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Dog Arthritis
What dog arthritis is, how it forms, and how you can treat it

What is Dog Arthritis?

Dog arthritis (degenerative disk disease) is a disease in which joint cartilage deteriorates, resulting in surfaces that are supposed to glide over each other but become rough wheras lubrication within the joint is decreased. Movement is more difficult and often painful. The signs of arthritis in a dog are: difficulty in walking (such as limping or a stiff, slow, or ungainly gait) difficulty in getting up from a seated or lying position; difficulty climbing stairs; a creaking, crackling, or "ratcheting" sound in the joints; an overall decrease in mobility; an unwillingness to move and dragging the back legs so that the tops of the nails scrape the floor. Dogs who are experiencing the pain of arthritis also may become "snappish" if they are touched in the wrong place or made to move when they're not ready. They experience arthritis pain just as humans do.

How Do You Know When Your Dog has Arthritis?

If you notice any of the following signs, your dog may be suffering from arthritis

  • Reluctance to walk, climb stairs, jump, or play
  • Limping
  • Lagging behind on walks
  • Difficulty rising from a resting position
  • Yelping in pain when touched
  • A personality change
  • resisting touch

How to Effectively Treat Dog Arthritis

You can help your dog's arthritis in the following ways:

  • give your dog a reasonable amount of controlled exercise -- that is, the kind of exercise that does not overtax joints, but that helps maintain overall mobility and flexibility
  • control your dog's weight... the lighter they weigh, the less strain they will have on their load bearing joints
  • get an early diagnosis and recommended therapy -- which means taking your dog to the vet for a definitive diagnosis and recommendations on exercise program, nutrition and diet, medicinal treatment, and therapy
  • give your dog a high quality liquid glucosamine formula like Syn-flex.


Dog arthritis can sometimes be halted or prevented by surgery when x-rays indicate joint malformations. If surgery is not indicated or advisable, relief can be achieved with painkillers, glucosamine, exercise, rest, and diet. However, even over-the-counter painkillers should not be used without the advice of a veterinarian.

Some common pain relievers for canine arthritis include:

  • Rimadyl (carprofen): A NSAID which has been effective in treating the pain, however has very serious and potentially fatal side effects
  • Adequan (polysulfated glycosaminoglycan)(5) given by injection twice each week for four weeks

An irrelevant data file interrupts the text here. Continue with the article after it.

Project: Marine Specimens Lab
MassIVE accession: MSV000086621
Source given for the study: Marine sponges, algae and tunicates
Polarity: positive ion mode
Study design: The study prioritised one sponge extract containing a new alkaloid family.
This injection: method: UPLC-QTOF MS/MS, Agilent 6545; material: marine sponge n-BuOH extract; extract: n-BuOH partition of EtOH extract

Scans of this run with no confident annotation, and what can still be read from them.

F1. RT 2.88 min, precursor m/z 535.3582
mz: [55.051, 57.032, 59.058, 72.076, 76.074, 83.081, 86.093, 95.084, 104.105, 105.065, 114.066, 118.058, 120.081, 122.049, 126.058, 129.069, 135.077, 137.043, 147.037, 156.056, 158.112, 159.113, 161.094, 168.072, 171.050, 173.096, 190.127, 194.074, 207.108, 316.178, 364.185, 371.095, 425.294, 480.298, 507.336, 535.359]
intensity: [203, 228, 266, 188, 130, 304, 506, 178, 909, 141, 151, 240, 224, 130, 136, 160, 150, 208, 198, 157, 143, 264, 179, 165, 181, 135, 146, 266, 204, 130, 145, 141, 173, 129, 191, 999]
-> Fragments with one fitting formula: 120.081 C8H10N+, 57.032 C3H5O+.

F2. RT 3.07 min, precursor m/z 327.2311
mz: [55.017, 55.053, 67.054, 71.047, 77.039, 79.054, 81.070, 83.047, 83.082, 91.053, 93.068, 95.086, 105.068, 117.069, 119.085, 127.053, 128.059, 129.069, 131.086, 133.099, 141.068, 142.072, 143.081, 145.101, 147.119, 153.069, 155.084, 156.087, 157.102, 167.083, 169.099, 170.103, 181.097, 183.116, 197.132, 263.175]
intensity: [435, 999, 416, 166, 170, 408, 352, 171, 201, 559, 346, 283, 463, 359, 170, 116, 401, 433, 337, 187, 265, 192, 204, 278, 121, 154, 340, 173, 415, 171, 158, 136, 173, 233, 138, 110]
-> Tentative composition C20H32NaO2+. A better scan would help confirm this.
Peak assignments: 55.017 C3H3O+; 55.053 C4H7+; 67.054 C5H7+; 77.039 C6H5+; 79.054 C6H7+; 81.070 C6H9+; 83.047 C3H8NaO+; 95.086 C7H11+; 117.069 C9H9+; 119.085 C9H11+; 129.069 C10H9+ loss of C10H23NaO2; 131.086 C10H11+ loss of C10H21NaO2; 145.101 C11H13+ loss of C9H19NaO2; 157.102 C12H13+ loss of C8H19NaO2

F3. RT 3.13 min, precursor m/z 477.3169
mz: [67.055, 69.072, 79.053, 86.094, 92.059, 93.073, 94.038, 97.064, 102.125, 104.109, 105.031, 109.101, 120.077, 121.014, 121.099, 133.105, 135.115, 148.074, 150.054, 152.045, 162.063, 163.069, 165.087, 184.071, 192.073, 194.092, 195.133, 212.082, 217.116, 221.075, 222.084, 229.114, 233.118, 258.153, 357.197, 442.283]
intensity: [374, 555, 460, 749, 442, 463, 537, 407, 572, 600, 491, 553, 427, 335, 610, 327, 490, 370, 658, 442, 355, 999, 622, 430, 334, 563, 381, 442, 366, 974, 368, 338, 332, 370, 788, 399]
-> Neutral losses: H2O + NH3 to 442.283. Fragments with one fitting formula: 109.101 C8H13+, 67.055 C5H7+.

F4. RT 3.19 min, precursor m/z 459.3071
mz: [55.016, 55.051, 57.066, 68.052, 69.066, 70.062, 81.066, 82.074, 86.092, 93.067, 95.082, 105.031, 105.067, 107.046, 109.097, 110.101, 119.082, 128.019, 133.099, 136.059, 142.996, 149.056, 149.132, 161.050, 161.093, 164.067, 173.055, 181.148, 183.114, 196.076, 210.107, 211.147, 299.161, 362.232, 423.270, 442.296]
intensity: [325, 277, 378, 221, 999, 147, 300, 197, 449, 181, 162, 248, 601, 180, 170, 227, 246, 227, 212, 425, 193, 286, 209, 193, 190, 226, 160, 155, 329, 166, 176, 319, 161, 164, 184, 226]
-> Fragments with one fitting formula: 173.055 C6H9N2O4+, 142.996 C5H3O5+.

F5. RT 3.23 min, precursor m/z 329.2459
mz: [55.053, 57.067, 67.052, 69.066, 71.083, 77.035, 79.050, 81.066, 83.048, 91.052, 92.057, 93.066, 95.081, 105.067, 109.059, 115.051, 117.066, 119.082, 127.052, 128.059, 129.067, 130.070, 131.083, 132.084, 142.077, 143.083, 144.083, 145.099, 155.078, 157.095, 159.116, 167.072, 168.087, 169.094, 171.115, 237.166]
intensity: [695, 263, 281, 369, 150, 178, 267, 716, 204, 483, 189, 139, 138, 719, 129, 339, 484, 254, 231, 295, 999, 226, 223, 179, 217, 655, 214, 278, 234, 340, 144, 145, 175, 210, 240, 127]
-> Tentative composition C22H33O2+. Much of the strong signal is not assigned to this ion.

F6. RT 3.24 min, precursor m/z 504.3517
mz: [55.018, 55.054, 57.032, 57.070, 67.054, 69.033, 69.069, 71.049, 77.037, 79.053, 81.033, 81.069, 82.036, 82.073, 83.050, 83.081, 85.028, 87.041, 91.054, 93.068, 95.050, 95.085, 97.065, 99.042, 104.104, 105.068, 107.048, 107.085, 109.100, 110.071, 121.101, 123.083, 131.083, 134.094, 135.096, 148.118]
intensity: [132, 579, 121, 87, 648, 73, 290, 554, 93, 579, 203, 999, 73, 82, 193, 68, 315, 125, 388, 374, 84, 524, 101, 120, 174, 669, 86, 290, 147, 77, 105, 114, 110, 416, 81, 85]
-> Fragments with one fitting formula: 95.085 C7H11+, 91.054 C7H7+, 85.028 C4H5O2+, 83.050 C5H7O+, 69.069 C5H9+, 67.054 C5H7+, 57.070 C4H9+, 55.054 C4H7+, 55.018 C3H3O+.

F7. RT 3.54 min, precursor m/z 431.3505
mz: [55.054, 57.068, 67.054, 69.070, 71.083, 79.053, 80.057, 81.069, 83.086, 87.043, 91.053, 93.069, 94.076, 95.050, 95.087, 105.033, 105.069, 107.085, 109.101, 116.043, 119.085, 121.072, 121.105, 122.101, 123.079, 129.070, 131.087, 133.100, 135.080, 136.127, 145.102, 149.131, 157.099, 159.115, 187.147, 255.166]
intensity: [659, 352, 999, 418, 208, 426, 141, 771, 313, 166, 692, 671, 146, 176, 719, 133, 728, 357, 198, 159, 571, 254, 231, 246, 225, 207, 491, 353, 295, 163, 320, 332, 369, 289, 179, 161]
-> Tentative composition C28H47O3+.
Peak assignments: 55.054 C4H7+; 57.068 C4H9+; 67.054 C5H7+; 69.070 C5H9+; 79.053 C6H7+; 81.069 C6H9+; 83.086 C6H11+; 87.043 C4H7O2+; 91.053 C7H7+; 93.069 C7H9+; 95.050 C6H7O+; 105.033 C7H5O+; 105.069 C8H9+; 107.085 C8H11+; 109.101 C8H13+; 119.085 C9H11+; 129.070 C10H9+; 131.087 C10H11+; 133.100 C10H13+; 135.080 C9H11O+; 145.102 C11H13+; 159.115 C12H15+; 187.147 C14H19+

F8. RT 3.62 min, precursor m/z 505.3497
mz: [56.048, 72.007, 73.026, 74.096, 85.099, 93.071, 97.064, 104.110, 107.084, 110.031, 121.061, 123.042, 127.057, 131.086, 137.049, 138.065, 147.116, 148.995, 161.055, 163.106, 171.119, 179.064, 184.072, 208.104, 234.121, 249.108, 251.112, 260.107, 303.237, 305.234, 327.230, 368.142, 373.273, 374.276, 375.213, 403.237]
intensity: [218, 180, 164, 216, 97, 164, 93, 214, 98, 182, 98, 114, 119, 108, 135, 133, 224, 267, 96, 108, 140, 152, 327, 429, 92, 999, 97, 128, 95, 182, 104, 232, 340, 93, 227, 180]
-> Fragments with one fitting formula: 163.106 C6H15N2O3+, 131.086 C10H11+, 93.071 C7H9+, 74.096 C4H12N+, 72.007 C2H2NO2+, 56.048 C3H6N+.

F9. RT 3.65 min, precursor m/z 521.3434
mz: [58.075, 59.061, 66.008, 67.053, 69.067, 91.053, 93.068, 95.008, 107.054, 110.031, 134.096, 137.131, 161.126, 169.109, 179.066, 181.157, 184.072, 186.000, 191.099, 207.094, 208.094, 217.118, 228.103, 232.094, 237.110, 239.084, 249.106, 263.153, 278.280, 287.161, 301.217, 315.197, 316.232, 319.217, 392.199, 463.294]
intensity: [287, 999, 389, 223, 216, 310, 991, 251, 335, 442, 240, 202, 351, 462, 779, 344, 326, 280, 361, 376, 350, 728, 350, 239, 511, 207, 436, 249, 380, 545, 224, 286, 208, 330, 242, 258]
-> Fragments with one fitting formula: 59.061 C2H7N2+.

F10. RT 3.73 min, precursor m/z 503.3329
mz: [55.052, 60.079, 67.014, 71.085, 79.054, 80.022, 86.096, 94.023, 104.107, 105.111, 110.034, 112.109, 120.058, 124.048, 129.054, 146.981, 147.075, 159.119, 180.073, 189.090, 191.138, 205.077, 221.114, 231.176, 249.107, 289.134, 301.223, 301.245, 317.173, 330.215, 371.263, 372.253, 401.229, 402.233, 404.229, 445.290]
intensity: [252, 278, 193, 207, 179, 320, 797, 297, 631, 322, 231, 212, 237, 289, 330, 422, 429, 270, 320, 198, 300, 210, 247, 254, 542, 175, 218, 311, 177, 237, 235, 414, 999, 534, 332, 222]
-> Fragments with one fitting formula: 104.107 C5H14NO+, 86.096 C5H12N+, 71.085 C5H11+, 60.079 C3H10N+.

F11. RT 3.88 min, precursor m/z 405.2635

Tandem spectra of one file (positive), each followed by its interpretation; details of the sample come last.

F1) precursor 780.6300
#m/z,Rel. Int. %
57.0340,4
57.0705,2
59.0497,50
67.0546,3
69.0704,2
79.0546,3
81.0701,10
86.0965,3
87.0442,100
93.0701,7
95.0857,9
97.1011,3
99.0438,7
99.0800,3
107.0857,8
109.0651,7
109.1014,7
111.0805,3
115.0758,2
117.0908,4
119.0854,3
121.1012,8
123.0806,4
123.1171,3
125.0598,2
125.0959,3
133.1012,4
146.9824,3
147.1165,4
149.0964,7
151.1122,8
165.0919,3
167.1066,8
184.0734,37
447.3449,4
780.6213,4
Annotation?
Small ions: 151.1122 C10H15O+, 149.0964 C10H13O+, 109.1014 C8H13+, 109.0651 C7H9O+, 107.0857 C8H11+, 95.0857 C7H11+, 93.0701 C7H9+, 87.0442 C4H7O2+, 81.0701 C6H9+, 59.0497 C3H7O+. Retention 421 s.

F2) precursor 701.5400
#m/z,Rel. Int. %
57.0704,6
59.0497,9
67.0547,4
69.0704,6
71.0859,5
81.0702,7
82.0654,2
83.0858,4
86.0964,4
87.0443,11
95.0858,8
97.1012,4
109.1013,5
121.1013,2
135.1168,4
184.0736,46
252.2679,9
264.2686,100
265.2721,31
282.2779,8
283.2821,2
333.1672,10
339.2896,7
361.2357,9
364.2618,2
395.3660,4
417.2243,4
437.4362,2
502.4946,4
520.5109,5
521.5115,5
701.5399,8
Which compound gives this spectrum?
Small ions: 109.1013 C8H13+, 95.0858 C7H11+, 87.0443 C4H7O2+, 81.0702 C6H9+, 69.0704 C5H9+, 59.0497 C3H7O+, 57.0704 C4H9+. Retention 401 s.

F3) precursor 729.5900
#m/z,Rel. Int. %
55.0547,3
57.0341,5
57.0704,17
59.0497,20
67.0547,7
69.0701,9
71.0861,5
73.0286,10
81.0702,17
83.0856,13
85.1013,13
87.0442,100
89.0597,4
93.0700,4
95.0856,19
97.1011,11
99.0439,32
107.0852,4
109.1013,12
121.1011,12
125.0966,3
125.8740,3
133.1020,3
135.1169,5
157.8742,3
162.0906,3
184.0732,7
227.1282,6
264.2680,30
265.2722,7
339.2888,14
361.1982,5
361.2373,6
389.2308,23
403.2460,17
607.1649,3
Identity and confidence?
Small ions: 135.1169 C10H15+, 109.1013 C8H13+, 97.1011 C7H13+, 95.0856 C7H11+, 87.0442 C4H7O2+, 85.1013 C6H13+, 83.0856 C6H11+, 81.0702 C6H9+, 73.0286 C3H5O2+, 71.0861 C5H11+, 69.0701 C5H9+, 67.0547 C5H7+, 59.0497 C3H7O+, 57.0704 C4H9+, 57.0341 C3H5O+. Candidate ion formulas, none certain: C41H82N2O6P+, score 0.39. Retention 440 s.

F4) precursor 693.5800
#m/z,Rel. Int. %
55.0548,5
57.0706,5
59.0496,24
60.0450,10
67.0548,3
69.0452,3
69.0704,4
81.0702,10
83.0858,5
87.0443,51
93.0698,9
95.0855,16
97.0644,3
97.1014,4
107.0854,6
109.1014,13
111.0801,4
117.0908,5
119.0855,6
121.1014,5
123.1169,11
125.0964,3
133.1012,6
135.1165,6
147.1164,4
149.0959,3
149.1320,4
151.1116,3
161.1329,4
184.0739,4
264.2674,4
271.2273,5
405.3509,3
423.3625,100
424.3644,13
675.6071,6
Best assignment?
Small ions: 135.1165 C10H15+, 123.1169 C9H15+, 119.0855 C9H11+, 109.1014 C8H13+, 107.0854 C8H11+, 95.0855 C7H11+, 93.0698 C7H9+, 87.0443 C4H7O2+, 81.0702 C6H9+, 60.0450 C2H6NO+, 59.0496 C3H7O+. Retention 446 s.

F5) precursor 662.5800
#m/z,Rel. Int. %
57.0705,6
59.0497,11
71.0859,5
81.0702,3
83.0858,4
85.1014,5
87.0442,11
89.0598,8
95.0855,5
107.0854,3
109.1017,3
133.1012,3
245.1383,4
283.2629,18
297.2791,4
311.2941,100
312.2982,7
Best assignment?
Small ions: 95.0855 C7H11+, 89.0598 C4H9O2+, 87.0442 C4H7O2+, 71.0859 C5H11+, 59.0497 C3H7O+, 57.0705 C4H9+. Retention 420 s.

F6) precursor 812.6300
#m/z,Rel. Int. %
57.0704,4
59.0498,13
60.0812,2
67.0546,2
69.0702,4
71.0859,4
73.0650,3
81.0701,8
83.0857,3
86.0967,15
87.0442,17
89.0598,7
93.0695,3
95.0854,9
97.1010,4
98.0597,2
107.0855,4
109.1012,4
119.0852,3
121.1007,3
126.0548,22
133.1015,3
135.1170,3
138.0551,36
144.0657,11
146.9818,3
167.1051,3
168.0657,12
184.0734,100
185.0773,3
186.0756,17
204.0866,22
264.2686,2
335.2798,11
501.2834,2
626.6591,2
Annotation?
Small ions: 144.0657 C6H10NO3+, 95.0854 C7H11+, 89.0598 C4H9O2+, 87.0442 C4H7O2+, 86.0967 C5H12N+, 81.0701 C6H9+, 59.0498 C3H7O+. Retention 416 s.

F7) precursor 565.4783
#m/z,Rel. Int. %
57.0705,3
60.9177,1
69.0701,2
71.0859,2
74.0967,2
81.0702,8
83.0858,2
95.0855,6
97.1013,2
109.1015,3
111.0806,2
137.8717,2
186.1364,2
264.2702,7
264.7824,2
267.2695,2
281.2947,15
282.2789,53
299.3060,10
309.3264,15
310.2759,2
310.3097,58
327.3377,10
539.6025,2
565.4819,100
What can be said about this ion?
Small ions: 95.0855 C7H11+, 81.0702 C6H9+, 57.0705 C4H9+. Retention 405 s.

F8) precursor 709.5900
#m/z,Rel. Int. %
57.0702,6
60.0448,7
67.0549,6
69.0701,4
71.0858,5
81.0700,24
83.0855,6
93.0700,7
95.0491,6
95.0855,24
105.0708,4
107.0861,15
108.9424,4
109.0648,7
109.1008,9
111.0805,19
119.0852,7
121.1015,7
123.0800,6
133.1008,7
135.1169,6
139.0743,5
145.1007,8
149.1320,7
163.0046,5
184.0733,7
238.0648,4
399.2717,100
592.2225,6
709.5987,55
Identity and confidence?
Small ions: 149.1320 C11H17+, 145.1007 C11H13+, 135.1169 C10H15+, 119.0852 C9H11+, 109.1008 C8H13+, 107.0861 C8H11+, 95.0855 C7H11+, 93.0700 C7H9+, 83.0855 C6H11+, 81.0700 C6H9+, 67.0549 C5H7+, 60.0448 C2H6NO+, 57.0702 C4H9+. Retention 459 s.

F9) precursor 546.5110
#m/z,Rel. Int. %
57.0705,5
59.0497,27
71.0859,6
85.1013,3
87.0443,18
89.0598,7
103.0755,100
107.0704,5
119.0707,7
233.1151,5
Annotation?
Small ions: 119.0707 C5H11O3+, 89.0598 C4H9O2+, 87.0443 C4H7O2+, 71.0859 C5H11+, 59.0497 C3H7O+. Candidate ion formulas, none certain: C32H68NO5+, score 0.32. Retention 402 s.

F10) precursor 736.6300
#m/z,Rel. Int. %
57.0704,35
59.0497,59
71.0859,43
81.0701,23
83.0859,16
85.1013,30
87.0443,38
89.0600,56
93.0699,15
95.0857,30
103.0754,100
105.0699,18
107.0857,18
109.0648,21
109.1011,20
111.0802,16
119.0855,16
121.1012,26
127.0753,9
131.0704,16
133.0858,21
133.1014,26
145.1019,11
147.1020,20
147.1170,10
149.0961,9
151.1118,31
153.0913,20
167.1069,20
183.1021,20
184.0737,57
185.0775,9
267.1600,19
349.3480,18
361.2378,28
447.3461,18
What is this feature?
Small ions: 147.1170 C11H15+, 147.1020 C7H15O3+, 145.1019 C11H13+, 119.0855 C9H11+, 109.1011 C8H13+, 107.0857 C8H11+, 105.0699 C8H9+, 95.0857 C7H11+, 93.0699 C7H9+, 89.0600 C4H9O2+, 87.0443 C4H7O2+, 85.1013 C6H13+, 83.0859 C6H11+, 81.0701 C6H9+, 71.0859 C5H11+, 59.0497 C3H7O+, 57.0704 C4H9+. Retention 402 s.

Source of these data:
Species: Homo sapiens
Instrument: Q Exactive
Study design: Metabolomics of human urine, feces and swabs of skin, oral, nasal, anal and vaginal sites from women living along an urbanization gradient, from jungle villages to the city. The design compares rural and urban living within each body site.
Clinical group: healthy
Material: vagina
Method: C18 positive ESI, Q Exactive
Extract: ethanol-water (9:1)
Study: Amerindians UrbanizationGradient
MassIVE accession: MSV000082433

• Palaprin6: a buffered aspirin specifically for dogs

However, these above medications have very dangerous side effects and in the case of Rimadyl, potentially fatal ones. Furthermore, the painkillers above only treat the pain, but do absolutely nothing to treat the disease of arthritis itself. We highly recommend that anyone with a dog who has arthritis or hip dysplasia, be given glucosamine daily.

Glucosamine is an amino sugar produced from the shells of chitin which produces molecules called proteoglycans and glycosaminoglycans. In turn, these molecules stimulate the production of synovial fluid, which is the substance that lubriates your joints and ensures cartilage does not deteriorate.

Glucosamine has been shown in numerous studies to be very effective in the treatment for dog arthritis. However, the type of glucosamine product is very important. It is very important to have a pharmaceutical quality glucosamine product, and one that is delivered in liquid form with a number of other ingredients like chondroitin, boswellin, bromelain, and omega 3 and omega 6.

After reviewing all of the glucosamine products available for arthritis in dogs, we recommend a product called Syn-flex®. More information on this product can be found here.

Diet also plays an important part in arthritis treatment, especially to control the patient's weight. Excess weight causes more stress on the joints and exacerbates existing arthritis pain. In large breed dogs, periods of rapid growth can lead to development of OCD and joint dysplasia if the underlying genetic code is present. Special attention should be paid to the diets of these puppies to prevent too-rapid weight gain.

Whether drugs, surgery, or both are indicated in arthritis treatment, owners should make sure their pets get plenty of rest and are not asked to perform painful exercise during treatment and recuperation. Veterinary advice in the matter of exercise should be followed even though it may seem that the recovery is slow. Ultimately, the type and duration of exercise will have to be restricted to reduce the pain as much as possible.

More information on arthritis in pets can be found in our Dog Arthritis Resource Center

Read the Consumer's Guide to Glucosamine Products for Pets

More information on easing arthritis in humans with glucosamine can be found in our Glucosamine Resource Center

Subscribe to The Dog Arthritis Chronicle

Featured Resources
1. Arthritis in Dogs and Cats
2. Guide to Glucosamine Products for Pets
3. Canine Hip Dysplasia
4. The Scoop on Rimadyl
5. Arthritis in Pets
6. Recommended Books about Arthritis in Pets
7. Easing Arthritis in Pets with Glucosamine
8. The Pet Arthritis Chronicle
9. Liquid Glucosamine Formula Syn-flex for Arthritis in Dogs & Cats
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